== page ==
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Introducing COSI: Object Storage Management using Kubernetes APIs

This article introduces the Container Object Storage Interface (COSI), a standard for provisioning and consuming object storage in Kubernetes. It is an alpha feature in Kubernetes v1.25.

File and block storage are treated as first class citizens in the Kubernetes ecosystem via Container Storage Interface (CSI). Workloads using CSI volumes enjoy the benefits of portability across vendors and across Kubernetes clusters without the need to change application manifests. An equivalent standard does not exist for Object storage.

Object storage has been rising in popularity in recent years as an alternative form of storage to filesystems and block devices. Object storage paradigm promotes disaggregation of compute and storage. This is done by making data available over the network, rather than locally. Disaggregated architectures allow compute workloads to be stateless, which consequently makes them easier to manage, scale and automate.


COSI aims to standardize consumption of object storage to provide the following benefits:

  • Kubernetes Native - Use the Kubernetes API to provision, configure and manage buckets
  • Self Service - A clear delineation between administration and operations (DevOps) to enable self-service capability for DevOps personnel
  • Portability - Vendor neutrality enabled through portability across Kubernetes Clusters and across Object Storage vendors

Portability across vendors is only possible when both vendors support a common datapath-API. Eg. it is possible to port from AWS S3 to Ceph, or AWS S3 to MinIO and back as they all use S3 API. In contrast, it is not possible to port from AWS S3 and Google Cloud’s GCS or vice versa.


COSI is made up of three components:

  • COSI Controller Manager
  • COSI Sidecar
  • COSI Driver

The COSI Controller Manager acts as the main controller that processes changes to COSI API objects. It is responsible for fielding requests for bucket creation, updates, deletion and access management. One instance of the controller manager is required per kubernetes cluster. Only one is needed even if multiple object storage providers are used in the cluster.

The COSI Sidecar acts as a translator between COSI API requests and vendor-specific COSI Drivers. This component uses a standardized gRPC protocol that vendor drivers are expected to satisfy.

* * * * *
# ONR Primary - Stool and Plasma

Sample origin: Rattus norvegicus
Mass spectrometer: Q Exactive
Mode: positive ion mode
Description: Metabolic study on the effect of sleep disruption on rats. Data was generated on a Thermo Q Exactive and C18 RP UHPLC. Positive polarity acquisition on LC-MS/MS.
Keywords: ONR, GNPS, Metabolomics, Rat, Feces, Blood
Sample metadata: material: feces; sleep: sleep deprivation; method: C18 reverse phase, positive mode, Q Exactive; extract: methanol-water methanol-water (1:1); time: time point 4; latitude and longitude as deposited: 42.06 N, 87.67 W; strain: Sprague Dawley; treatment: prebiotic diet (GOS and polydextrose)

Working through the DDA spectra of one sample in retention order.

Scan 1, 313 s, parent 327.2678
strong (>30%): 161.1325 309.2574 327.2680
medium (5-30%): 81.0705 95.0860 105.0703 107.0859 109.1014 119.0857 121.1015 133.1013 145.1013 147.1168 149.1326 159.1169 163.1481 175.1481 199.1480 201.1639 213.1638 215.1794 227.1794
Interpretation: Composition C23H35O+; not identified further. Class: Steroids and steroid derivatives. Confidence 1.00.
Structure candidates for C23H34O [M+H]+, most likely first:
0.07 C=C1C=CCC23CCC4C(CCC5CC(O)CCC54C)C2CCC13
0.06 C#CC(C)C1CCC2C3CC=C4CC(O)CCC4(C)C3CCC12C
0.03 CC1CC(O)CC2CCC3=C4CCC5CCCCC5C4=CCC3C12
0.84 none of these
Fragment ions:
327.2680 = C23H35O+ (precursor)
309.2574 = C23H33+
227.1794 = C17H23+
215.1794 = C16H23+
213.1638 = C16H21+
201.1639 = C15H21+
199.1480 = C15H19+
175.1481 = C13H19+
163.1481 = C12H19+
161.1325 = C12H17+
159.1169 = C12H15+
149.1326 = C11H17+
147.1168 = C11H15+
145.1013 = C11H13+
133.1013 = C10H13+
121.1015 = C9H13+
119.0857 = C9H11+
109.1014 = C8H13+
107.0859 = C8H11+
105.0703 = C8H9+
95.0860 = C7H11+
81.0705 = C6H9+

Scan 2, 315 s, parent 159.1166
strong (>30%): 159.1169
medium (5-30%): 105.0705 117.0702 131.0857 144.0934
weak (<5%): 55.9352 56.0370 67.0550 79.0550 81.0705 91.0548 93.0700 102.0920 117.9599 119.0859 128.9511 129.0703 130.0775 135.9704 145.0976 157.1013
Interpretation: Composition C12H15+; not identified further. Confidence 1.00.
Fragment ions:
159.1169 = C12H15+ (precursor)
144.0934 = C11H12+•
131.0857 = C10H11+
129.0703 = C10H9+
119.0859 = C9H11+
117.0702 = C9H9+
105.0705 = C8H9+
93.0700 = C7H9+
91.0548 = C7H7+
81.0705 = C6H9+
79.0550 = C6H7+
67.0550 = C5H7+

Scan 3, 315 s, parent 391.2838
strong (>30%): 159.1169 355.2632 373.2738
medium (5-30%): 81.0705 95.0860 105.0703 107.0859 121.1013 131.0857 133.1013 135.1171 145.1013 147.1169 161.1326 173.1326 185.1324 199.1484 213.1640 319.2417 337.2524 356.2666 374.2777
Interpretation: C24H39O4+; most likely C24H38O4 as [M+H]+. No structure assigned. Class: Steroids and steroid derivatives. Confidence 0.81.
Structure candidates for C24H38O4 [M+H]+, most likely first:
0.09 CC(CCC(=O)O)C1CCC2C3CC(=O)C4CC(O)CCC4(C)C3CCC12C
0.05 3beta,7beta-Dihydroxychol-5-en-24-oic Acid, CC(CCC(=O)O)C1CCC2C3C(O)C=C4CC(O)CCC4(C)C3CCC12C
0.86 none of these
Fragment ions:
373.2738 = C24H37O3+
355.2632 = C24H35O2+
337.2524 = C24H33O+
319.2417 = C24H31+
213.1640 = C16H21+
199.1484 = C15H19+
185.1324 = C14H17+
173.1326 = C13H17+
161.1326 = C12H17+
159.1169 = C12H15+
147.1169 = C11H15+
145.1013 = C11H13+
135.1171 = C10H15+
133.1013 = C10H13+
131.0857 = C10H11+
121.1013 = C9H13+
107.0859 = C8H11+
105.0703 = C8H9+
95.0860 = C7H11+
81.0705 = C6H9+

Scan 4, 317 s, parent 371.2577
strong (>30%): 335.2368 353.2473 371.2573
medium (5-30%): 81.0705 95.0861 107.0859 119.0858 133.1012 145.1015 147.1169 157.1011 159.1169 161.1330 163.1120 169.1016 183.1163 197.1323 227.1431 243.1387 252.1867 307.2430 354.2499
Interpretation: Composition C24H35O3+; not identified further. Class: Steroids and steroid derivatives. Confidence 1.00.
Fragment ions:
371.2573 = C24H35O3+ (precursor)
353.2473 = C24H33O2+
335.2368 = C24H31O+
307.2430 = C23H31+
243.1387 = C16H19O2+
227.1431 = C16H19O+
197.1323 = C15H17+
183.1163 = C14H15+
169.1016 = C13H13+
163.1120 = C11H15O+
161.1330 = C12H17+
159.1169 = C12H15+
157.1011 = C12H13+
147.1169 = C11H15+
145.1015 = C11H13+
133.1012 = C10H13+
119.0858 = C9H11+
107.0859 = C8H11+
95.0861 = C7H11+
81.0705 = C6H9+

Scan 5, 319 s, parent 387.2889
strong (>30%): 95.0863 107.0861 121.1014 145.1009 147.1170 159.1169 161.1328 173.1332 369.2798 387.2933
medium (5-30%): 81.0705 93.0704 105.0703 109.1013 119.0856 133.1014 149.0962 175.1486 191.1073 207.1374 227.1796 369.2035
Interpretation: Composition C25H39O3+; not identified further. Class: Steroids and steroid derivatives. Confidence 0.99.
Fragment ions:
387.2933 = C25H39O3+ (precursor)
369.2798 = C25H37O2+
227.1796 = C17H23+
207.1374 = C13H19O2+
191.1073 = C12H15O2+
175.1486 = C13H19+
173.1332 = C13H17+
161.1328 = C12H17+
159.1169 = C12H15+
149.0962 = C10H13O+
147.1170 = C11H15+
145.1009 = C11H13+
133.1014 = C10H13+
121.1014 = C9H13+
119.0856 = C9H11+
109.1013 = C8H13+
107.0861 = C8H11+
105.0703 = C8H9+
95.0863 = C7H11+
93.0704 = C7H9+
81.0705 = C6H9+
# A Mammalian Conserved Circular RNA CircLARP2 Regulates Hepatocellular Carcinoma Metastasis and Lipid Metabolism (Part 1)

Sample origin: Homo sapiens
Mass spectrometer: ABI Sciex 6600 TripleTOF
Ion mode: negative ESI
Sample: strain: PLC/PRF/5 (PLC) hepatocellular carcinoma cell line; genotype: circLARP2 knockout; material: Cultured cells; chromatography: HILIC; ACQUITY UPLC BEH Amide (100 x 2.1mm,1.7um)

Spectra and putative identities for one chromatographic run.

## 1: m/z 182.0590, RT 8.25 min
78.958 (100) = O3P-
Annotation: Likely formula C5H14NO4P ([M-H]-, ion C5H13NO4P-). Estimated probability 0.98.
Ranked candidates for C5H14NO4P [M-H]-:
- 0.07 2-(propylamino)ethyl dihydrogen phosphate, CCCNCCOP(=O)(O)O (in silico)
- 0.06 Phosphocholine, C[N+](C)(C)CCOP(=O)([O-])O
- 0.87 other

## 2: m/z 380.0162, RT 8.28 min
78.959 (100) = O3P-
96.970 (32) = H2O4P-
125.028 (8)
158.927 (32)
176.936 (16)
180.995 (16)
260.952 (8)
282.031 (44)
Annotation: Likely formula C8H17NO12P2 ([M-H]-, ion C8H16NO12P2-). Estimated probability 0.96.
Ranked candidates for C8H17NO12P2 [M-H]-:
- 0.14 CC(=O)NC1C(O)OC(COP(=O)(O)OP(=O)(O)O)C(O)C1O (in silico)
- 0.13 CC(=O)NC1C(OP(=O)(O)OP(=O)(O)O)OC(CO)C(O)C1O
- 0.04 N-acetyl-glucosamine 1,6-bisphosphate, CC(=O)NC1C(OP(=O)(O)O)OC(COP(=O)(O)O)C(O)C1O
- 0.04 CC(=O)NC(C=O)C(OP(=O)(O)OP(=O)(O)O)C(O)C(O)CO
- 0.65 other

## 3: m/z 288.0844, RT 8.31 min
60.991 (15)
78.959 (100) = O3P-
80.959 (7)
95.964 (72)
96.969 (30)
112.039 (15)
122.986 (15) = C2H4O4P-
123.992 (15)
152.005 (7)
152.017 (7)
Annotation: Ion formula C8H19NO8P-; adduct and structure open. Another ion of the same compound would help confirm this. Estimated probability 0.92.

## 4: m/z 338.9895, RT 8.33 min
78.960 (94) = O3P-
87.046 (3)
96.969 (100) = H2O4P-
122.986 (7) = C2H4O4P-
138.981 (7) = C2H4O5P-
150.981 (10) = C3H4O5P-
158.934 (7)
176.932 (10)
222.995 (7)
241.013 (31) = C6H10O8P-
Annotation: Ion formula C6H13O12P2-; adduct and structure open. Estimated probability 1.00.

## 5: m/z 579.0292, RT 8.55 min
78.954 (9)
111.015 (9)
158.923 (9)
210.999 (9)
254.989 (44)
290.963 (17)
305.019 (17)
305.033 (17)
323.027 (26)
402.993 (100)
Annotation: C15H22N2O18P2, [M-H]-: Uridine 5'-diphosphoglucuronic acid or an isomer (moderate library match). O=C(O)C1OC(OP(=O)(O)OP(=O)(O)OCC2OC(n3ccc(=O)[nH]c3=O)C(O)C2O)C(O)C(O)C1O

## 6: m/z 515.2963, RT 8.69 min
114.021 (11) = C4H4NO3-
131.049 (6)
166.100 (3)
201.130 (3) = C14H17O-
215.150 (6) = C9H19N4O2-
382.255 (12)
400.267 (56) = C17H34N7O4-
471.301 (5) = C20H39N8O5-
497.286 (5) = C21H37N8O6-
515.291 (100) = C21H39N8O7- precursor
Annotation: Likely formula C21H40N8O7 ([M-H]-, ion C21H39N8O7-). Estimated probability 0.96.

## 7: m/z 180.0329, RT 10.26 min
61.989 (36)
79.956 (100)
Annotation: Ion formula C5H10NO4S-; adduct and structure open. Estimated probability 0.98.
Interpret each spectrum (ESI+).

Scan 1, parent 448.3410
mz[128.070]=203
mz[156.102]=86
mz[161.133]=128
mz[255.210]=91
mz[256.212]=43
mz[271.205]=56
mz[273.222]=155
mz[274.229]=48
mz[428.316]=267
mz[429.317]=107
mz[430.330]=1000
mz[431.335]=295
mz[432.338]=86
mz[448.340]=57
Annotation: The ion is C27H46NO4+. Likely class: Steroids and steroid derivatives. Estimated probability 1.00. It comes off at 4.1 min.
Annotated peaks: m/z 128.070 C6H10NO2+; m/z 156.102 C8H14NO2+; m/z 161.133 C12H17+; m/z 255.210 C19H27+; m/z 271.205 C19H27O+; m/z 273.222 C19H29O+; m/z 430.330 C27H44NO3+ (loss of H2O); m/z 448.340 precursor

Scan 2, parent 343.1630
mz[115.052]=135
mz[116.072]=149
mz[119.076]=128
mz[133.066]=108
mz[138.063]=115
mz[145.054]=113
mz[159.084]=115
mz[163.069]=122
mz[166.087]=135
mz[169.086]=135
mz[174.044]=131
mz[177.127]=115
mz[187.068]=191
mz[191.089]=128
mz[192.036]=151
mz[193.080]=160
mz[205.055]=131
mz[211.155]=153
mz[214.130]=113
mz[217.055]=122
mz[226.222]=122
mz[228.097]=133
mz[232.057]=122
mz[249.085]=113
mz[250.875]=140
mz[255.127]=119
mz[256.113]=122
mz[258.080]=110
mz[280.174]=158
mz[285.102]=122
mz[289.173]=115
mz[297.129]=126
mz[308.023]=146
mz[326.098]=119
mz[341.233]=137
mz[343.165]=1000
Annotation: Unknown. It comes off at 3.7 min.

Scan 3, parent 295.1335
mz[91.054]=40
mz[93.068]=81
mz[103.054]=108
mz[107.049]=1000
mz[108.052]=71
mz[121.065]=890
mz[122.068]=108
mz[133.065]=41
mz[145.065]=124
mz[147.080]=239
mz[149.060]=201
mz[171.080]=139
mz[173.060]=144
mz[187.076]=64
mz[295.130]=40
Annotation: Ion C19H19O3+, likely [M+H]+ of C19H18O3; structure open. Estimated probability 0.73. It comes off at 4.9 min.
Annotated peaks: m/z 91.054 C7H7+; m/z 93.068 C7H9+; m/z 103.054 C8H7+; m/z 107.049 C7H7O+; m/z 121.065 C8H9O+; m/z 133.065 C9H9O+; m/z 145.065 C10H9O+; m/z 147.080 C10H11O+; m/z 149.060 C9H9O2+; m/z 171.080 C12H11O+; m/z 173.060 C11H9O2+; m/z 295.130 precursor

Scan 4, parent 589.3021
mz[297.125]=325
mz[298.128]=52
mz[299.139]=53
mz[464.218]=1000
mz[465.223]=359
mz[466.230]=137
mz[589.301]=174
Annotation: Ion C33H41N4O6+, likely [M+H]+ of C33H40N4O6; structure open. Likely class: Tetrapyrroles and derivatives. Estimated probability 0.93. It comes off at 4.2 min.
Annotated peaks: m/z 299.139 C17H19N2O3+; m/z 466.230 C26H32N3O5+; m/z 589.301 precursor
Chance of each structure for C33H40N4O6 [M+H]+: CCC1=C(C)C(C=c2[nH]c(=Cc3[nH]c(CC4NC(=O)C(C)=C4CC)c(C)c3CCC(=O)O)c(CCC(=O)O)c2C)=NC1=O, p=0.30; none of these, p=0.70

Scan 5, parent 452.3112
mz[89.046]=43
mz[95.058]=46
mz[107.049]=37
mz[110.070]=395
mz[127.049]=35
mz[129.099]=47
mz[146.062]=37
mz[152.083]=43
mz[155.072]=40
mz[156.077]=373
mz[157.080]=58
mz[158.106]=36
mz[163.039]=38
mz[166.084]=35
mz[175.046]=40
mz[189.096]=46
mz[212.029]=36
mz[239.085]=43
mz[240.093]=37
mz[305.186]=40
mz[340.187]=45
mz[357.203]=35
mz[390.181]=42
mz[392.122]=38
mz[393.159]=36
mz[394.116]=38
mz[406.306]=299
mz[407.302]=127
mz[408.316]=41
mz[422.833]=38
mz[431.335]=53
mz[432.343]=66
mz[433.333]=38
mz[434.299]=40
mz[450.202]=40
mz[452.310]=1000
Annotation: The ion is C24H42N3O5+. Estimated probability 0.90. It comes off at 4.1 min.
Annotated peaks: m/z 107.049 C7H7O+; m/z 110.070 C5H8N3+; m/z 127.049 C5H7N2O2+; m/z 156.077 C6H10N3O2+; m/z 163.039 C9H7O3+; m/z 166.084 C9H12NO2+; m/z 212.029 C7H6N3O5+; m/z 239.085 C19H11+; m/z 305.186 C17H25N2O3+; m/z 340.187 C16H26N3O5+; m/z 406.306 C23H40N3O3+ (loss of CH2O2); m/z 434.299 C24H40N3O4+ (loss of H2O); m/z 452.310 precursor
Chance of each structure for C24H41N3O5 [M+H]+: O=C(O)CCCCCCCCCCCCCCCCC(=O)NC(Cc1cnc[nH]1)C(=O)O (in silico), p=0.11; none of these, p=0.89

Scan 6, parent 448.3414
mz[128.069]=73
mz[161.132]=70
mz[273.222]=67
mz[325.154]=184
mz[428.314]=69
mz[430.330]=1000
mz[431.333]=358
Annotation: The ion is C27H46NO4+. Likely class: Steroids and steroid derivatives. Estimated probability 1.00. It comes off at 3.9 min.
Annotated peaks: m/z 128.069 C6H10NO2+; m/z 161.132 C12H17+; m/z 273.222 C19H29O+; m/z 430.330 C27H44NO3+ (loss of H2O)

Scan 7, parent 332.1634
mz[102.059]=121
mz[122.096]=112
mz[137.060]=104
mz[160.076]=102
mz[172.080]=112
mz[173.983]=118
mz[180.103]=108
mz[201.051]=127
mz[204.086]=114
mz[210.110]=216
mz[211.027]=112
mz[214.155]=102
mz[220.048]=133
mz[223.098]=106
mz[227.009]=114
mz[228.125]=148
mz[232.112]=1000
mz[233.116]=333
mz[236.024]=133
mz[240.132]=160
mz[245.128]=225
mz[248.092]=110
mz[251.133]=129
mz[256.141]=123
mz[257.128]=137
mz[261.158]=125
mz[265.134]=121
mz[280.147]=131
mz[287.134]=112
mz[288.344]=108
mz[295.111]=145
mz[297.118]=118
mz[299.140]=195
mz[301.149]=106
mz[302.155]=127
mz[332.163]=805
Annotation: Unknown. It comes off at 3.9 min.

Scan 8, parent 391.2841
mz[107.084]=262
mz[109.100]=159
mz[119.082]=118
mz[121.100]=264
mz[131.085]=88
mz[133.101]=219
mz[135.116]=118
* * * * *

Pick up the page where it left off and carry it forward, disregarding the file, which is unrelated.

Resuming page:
The COSI Driver is the vendor specific component that receives requests from the sidecar and calls the appropriate vendor APIs to create buckets, manage their lifecycle and manage access to them.


The COSI API is centered around buckets, since bucket is the unit abstraction for object storage. COSI defines three Kubernetes APIs aimed at managing them

  • Bucket
  • BucketClass
  • BucketClaim

In addition, two more APIs for managing access to buckets are also defined:

  • BucketAccess
  • BucketAccessClass

In a nutshell, Bucket and BucketClaim can be considered to be similar to PersistentVolume and PersistentVolumeClaim respectively. The BucketClass’ counterpart in the file/block device world is StorageClass.

Since Object Storage is always authenticated, and over the network, access credentials are required to access buckets. The two APIs, namely, BucketAccess and BucketAccessClass are used to denote access credentials and policies for authentication. More info about these APIs can be found in the official COSI proposal -


Other than providing kubernetes-API driven bucket management, COSI also aims to empower DevOps personnel to provision and manage buckets on their own, without admin intervention. This, further enabling dev teams to realize faster turn-around times and faster time-to-market.

COSI achieves this by dividing bucket provisioning steps among two different stakeholders, namely the administrator (admin), and the cluster operator. The administrator will be responsible for setting broad policies and limits on how buckets are provisioned, and how access is obtained for them. The cluster operator will be free to create and utilize buckets within the limits set by the admin.

For example, a cluster operator could use an admin policy could be used to restrict maximum provisioned capacity to 100GB, and developers would be allowed to create buckets and store data upto that limit. Similarly for access credentials, admins would be able to restrict who can access which buckets, and developers would be able to access all the buckets available to them.


The third goal of COSI is to achieve vendor neutrality for bucket management. COSI enables two kinds of portability:

  • Cross Cluster
  • Cross Provider

Cross Cluster portability is allowing buckets provisioned in one cluster to be available in another cluster. This is only valid when the object storage backend itself is accessible from both clusters.

Cross-provider portability is about allowing organizations or teams to move from one object storage provider to another seamlessly, and without requiring changes to application definitions (PodTemplates, StatefulSets, Deployment and so on). This is only possible if the source and destination providers use the same data.

COSI does not handle data migration as it is outside of its scope. In case porting between providers requires data to be migrated as well, then other measures need to be taken to ensure data availability.

What’s next

The amazing sig-storage-cosi community has worked hard to bring the COSI standard to alpha status. We are looking forward to onboarding a lot of vendors to write COSI drivers and become COSI compatible!

We want to add more authentication mechanisms for COSI buckets, we are designing advanced bucket sharing primitives, multi-cluster bucket management and much more. Lots of great ideas and opportunities ahead!

Stay tuned for what comes next, and if you have any questions, comments or suggestions